These are also processed using HDR. Each image is actually a combination of 5 images with 5 slightly different exposures.  This allows me to get some of the detail in the buildings in the foreground at the same time I have the detail in the bright parts of the sky.  I’m starting to like HDR for these kinds of images the more I get used to it.

Tisen, it turns out, is a great companion for someone who is sick.  He was quite content to cuddle on the couch with me for endless hours.  He likes the down comforter and the animal print pillow almost as much as he likes me.  On the rare occasions when I made it off the couch, he would just lie there like he was in heaven.  Unfortunately, I was only able to get a blurry shot of him.  I’d blame it on being sick–couldn’t hold the camera steady–but I think most of my iPhone images of Tisen are blurry, too.

If I were guessing, I would say that Tisen feels needed.  He makes a great heating pad and seems to know just where to cuddle up against me to make me feel better.  I had no idea when I brought him home that he would some day be a nurse.  If he could take himself out for walks and feed himself, too, he would be perfect at it.

Goodbye to Lucy Lou

Lucy, one of our two foster dogs, was adopted today.  Her brother, Rex, was adopted on Saturday.  I was happy for Rex with only a little sadness, even though he was my favorite.  Then something happened.  Lucy bloomed.  Removed from the shadow of her big brother, she came into her own.

She went from being terrified of the elevator to pushing at the door like she owned the thing.

She was suddenly sitting like she’d understood all along but was too nervous to sit in front of her brother.

She figured out walking on a leash didn’t mean towing me.

She learned to amuse herself.  First, she decided the socks on the bedroom floor should be piled on the couch.  Then, she decided to move all linens from her crate to the couch, too.  She started with the heavy quilt draped over her crate.  It weighs almost as much as she does.  She grabbed it by a corner and wrestled it off the crate, one inch at a time.  She managed to get one corner of it up onto the couch, adding to her pile of socks she’d collected.  Then, she hopped down on top of the rest of the quilt, took the corner in her mouth and tried to jump up on the couch with it.  She couldn’t figure out her own weight was preventing her from performing this feat and ended up in a wrestling match with the quilt, growling at it while she tried to figure out how to get it into place.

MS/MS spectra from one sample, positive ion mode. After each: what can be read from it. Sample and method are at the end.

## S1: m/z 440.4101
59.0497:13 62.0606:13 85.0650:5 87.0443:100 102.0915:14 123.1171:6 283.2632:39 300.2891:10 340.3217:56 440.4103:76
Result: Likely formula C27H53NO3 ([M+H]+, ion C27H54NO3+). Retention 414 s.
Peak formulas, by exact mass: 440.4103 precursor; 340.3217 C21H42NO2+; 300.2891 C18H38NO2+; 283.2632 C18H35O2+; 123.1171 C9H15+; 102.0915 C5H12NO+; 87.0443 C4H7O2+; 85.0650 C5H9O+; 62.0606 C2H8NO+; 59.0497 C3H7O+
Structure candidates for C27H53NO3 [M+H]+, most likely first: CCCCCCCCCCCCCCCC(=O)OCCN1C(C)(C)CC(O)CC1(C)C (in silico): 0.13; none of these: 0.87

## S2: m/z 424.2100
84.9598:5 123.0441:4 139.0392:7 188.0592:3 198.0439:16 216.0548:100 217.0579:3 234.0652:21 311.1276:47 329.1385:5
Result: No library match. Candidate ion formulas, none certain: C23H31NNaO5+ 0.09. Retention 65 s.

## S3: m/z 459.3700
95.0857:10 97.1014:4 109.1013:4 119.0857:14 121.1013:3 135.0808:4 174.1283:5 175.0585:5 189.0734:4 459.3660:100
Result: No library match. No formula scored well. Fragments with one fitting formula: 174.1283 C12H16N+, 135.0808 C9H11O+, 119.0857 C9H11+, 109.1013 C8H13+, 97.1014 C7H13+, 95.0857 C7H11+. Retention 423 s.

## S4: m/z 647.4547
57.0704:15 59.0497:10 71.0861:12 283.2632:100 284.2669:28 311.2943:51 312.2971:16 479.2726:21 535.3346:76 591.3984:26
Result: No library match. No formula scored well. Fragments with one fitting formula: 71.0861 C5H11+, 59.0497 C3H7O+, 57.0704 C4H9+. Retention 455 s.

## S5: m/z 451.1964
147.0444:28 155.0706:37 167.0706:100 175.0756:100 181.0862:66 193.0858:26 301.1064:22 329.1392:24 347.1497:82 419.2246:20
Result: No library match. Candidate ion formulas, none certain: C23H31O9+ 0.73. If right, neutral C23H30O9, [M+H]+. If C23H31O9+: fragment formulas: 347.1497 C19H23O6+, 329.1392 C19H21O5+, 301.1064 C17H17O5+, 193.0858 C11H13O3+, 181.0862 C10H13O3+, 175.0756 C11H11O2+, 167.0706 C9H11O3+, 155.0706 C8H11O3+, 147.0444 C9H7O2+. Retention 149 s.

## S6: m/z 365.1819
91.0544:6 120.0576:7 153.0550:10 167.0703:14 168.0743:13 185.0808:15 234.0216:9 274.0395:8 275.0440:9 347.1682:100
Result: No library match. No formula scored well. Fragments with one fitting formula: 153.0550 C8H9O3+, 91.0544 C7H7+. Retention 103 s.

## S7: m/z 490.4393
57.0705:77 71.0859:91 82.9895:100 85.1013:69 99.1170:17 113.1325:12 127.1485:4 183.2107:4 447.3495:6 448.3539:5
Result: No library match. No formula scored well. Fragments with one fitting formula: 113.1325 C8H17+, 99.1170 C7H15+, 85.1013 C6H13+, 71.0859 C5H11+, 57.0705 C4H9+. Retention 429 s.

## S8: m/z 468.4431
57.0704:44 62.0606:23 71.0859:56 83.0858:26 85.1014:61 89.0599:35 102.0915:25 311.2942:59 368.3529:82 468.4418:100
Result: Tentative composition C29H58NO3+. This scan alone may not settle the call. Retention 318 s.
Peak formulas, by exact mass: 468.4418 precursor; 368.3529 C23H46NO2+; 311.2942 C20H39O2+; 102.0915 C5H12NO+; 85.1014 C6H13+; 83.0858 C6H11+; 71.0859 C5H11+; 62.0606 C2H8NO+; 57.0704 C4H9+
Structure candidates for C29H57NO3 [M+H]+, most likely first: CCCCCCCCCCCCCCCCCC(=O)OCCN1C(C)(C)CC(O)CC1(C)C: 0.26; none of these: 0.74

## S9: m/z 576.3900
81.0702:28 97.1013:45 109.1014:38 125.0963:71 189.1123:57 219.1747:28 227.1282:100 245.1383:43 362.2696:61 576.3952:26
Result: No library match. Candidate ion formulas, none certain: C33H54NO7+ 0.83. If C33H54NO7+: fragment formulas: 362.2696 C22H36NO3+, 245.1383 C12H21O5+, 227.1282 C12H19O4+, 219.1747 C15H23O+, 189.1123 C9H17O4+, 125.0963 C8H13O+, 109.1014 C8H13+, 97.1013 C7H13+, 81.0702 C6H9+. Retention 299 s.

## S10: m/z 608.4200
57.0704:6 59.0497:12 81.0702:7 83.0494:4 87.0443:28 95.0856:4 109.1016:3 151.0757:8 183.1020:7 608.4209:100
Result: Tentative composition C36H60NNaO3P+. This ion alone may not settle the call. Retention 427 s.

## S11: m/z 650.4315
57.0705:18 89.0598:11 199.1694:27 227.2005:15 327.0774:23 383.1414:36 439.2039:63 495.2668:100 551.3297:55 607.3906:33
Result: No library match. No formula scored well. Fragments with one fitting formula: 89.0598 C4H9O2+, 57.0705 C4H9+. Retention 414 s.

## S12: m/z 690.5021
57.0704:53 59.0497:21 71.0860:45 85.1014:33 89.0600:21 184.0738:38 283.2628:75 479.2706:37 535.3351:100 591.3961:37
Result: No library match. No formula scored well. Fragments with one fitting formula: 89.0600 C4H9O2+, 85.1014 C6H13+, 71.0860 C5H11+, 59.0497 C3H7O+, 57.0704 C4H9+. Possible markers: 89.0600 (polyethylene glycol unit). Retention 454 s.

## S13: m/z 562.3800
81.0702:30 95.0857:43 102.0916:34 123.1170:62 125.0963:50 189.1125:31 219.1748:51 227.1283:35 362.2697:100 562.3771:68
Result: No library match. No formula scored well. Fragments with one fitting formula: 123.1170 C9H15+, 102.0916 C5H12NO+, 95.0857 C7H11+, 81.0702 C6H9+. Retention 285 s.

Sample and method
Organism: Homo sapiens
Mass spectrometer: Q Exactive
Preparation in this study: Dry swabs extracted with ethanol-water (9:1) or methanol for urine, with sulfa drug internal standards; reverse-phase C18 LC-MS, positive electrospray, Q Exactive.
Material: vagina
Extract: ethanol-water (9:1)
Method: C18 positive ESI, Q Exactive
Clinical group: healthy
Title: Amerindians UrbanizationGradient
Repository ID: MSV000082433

Finally, she gave up and went for the first blanket in the crate.  Then the second.  Then the towel we’d put underneath for extra padding.  She had a massive nest on the couch plus the large quilt draping down to the floor.

When Pat came home and sat on the couch to print a document he needed, she jumped out of her nest, barking at the printer across the room.  I laughed and said, “Maybe we can teach her to retrieve your printout?”  30 seconds later, the printer stopped and Lucy ran over, grabbed the printout off the printer, brought it to within 3 feet of Pat, and dropped it on the floor.  It was almost scary.

Sitting on the couch with her cuddled in my lap, she gazed up at me with her brown eyes and I started thinking thoughts like, “Maybe she could just sleep with us tonight?”  Then, I remembered she had an audition with a potential new owner this afternoon.  I rubbed her belly and tried not to think of it.

Pat came and took her to her appointment.  He came home without her.  He liked the family that took her.  I am happy for Lucy.  But, part of me wishes she could have left a couple days earlier when I was less attached.  The shelter says we broke a record for the shortest time to have a foster dog.  Turns out it’s not a record I was prepared to break.